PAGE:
Jordan YOUNG - 12/08/2019

Parole Hearing

Under section 21(2) of the Parole Act 2002

Jordan Mitchell YOUNG   

Hearing: 12 August 2019

at Hawkes Bay Prison by AVL from Rimutaka Prison

Members of the Board:

  • Ms K Snook – Panel Convenor
  • Ms S Driver
  • Mr P Elenio


  • Mr J Rainger

Support Persons:

  • [withheld]


  1. Jordan Mitchell Young, 38, appeared for the further consideration of parole in relation to a sentence of four years one month imprisonment for burglary, receiving, and obstructing the course of justice.
  2. Mr Young was released on parole to [withheld] supported accommodation on 14 January 2019. He incurred two further convictions on parole relating to a breach of a special condition of parole on 15 March 2019 and being found in possession of methamphetamine when arrested on the interim recall order on 4 May 2019.
  3. Mr Young’s engagement and compliance on parole was poor and at times, duplicitous.  The detail of that is set out in the application for recall.  Some of the conduct that is of concern included not turning up to report to his probation officer almost immediately he was released on parole and his failure to attend appointments with the psychologist or other professionals as well as a failure to continue engaging with his support.  Those were matters that formed the central planks of Mr Young’s release proposal when he was granted the privilege of parole.
  4. We note too that the interim recall order was made about two months after Mr Young’s release and he was not arrested and taken into custody until 4 May 2019.  He told the Board today that during that time effectively “on the run” he was residing at [withheld] with his ex-partner.  He said he knew he was expected to be reporting into Community Corrections but was scared to do so.
  5. Mr Young is on a high prison security classification, he has a RoC*Rol of 0.71834, and a sentence expiry date of 17 June 2020.
  6. Mr Rainger appeared today for Mr Young.  He filed written submissions in advance of the hearing supporting the Board releasing Mr Young on parole.  Mr Young now has an approved address with [withheld] and knows that he must comply with her house rules.  The Board accepts that [withheld] is likely to provide strong and prosocial support for him.  She works as a counsellor full-time.
  7. We talked with Mr Young in some detail today.  He said that on release last time he struggled to attend appointments.  He said he felt overwhelmed.  He said he is now set up better including establishing a bank account and setting up a doctor for release.  He has reconnected with [withheld] and has a new counsellor whom he will commence work with once he is released into the community.  He said he has updated his release and safety plan.  Mr Young told the Board there is no need for guided releases if he remains in prison because of the work he has done connecting with those on the outside this time around.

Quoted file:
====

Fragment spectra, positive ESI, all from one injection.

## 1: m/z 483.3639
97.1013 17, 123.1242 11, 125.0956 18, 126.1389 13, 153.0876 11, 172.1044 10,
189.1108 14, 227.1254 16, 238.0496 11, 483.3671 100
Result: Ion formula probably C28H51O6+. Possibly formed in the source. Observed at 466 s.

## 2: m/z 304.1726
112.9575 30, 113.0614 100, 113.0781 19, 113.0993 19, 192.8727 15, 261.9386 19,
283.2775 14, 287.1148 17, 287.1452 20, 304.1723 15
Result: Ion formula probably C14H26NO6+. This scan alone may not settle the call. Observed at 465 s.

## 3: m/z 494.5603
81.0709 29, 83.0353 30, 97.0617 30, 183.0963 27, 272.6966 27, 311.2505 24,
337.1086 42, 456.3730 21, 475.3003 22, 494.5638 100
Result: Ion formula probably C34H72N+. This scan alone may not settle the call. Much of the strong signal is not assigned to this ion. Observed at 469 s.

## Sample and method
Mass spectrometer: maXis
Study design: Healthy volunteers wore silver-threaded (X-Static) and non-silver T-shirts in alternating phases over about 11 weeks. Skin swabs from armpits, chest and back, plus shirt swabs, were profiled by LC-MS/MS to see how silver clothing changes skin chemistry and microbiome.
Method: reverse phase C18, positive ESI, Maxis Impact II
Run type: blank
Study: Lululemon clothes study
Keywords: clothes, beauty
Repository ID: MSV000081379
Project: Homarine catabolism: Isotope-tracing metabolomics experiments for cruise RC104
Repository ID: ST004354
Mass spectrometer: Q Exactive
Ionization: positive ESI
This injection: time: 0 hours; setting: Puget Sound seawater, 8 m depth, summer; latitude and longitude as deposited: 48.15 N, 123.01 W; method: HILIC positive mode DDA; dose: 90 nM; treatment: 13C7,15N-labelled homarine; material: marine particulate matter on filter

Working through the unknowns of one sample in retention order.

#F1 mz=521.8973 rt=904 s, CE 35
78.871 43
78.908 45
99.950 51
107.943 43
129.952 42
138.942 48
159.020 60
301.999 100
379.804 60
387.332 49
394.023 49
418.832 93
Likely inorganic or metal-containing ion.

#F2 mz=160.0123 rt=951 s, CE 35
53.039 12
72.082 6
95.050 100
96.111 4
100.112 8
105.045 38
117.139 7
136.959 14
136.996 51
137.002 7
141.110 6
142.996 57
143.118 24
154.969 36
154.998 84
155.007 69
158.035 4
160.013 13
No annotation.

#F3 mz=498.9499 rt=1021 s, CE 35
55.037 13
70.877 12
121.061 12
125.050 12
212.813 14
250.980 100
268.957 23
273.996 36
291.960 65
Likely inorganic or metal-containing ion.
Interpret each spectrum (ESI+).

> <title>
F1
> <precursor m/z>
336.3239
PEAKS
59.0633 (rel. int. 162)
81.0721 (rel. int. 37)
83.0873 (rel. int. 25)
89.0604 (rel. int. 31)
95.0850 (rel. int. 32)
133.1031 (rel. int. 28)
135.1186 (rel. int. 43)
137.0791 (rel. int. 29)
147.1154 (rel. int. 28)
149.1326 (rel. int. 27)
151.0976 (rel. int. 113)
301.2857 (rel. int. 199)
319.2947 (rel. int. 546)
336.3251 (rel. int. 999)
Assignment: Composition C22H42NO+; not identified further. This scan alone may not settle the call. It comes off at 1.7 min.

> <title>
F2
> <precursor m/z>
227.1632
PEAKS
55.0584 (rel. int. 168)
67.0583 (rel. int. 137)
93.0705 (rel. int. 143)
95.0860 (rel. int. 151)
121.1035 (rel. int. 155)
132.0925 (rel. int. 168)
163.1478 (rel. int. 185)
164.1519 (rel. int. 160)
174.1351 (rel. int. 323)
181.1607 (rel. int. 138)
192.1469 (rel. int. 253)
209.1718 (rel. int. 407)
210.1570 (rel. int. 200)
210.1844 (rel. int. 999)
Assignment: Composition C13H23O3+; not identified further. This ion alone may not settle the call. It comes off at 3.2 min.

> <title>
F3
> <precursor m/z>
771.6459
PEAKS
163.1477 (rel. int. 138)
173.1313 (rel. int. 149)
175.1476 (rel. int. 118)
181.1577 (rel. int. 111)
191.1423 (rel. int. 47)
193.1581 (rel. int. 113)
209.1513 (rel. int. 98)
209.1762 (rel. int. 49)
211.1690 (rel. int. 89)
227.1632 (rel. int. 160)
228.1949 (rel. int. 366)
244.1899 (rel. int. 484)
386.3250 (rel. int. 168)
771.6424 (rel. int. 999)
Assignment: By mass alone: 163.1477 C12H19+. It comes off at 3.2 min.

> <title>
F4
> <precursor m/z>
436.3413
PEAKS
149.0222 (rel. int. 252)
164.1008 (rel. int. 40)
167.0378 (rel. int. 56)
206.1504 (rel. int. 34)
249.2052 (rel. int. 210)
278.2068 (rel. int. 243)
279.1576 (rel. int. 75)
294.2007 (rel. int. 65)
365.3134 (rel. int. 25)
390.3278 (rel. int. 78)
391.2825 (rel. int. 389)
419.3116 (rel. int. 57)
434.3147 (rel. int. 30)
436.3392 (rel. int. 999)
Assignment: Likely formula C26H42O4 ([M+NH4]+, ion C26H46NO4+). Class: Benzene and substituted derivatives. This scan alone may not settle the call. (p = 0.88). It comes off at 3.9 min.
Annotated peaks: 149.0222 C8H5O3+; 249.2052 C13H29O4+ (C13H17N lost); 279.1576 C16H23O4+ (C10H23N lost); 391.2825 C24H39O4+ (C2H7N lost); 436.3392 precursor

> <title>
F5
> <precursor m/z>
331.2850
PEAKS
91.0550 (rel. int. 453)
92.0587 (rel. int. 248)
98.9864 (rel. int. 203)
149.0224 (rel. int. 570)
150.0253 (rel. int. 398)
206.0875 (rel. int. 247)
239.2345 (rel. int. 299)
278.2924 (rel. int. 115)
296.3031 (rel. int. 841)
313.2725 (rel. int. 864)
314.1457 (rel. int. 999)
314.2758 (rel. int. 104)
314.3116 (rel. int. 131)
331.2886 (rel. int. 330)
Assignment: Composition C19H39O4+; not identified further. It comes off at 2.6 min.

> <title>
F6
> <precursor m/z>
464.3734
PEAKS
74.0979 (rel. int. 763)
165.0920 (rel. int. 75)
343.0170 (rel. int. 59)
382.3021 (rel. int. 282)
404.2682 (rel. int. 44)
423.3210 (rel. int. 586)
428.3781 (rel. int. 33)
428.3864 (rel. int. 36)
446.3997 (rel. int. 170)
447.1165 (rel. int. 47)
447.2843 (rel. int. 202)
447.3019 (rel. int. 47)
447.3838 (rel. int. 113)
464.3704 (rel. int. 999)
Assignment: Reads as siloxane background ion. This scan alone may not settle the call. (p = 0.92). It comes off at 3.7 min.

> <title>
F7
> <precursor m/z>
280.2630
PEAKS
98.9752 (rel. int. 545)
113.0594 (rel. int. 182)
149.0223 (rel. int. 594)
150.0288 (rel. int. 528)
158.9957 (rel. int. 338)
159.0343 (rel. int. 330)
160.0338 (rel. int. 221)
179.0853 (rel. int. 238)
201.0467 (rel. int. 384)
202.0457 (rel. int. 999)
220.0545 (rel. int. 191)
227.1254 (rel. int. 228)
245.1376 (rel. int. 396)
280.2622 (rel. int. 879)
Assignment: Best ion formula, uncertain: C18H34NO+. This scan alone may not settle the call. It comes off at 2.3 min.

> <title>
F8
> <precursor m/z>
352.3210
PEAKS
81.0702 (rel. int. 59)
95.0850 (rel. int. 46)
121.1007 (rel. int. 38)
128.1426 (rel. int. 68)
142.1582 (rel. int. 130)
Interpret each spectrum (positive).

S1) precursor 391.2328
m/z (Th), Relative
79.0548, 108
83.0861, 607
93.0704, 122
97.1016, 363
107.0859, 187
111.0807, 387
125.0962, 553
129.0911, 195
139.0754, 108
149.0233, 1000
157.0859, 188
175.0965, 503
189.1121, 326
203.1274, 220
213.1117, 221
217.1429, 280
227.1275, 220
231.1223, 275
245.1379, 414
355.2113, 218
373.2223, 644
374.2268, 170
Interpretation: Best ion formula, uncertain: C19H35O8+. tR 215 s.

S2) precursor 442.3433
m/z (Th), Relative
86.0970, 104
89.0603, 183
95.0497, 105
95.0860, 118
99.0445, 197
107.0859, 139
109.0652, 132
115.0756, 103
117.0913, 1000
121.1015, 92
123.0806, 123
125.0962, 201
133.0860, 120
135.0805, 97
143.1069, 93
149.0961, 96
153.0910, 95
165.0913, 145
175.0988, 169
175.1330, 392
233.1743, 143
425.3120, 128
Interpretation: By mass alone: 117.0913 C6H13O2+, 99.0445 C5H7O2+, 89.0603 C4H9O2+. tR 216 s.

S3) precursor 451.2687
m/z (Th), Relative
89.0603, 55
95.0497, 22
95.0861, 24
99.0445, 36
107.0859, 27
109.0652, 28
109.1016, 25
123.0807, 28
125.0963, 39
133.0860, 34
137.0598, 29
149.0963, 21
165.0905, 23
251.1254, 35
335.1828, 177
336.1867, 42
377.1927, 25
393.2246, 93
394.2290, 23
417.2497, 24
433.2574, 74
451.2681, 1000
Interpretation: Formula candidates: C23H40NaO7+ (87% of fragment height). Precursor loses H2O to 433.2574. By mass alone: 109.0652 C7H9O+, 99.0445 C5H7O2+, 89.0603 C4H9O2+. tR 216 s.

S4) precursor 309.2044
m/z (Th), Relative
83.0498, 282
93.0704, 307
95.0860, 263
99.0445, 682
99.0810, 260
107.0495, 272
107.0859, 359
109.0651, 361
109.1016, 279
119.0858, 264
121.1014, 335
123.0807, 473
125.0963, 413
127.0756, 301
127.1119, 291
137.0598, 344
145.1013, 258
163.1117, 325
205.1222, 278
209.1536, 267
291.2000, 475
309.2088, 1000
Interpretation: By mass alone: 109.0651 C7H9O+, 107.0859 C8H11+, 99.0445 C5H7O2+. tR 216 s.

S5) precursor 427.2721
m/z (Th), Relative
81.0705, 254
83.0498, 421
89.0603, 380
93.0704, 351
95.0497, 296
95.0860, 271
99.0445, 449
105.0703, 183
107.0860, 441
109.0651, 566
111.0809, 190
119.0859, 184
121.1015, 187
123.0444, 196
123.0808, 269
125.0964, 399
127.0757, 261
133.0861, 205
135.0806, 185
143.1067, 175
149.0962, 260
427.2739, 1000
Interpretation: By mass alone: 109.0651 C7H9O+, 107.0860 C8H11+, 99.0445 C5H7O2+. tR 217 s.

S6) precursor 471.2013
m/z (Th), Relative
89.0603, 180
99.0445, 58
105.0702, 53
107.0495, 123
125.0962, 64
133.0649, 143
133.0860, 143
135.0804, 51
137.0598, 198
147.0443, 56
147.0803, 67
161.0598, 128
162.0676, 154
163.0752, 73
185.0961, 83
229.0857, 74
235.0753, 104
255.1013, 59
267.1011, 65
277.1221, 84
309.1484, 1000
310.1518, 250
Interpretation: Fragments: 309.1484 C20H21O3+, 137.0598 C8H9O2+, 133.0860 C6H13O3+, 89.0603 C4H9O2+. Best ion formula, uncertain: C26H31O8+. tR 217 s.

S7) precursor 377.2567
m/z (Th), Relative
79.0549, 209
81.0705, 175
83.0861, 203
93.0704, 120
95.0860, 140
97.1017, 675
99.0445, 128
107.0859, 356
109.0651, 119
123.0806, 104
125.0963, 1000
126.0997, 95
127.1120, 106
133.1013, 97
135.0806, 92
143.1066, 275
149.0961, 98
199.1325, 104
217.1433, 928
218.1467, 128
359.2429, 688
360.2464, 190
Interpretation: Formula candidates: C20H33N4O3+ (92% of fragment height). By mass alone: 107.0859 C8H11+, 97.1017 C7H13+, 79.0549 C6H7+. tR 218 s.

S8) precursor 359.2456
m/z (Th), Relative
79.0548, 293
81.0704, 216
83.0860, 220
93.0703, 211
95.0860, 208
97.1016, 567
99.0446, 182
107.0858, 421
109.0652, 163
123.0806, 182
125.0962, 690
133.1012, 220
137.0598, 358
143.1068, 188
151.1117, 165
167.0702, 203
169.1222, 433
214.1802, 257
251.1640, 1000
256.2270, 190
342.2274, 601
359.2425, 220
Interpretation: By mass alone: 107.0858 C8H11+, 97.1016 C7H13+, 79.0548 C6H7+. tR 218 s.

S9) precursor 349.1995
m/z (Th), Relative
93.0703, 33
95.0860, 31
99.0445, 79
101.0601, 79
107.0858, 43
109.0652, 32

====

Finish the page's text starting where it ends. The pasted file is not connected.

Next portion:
8. Mr Young says that he has [withheld].  He says that he is now off all medication and feels much better for this.
  9. Although Mr Young told the Board that he has been signed off working with a psychologist in prison if he remains in prison we had not seen this in any of the material before us. He then read from a document during the hearing which actually states that Mr Young is signed off unless the Board recommends further one‑to‑one treatment.
  10. We have considered the position carefully today.  However given the issues that arose for Mr Young immediately on his release on parole we are of the view that risk remains undue at this time.  These issues include a large scale failure to engage with those who were intended to be providing support to him, including a psychologist, and being found in possession of methamphetamine.  Even if the methamphetamine was not Mr Young’s (as he continues to maintain) being found with it indicates poor decision making regarding his associations on parole.  Parole is declined.
  11. In our view the psychological assessment dated 15 November 2018 is clear that Mr Young had treatment needs that were intended to be completed with the psychologist. In fact the psychologist clearly says that she had not really challenged him prior to his release.  He did not participate in any psychological treatment following his release and in our view that work remains outstanding.  We think that working further with a psychologist in prison will assist Mr Young in developing strategies to ensure that he is not overwhelmed when he is released. As recommended by the psychologist it will also focus on the “thoughts, attitudes and beliefs which underlie Mr Young’s offending behaviours”. Guided releases can occur if necessary although Mr Young does not see the benefit of those.
  12. Given the work that is required we are scheduling Mr Young to be seen again by a Board in six months’ time, that is February 2020.  For that next hearing we ask for a brief updating addendum report from the psychologist which sets out the work that Mr Young has completed with the treating psychologist in the time between now and that next hearing and assesses his risk and release plan.

Ms K Snook
Panel Convenor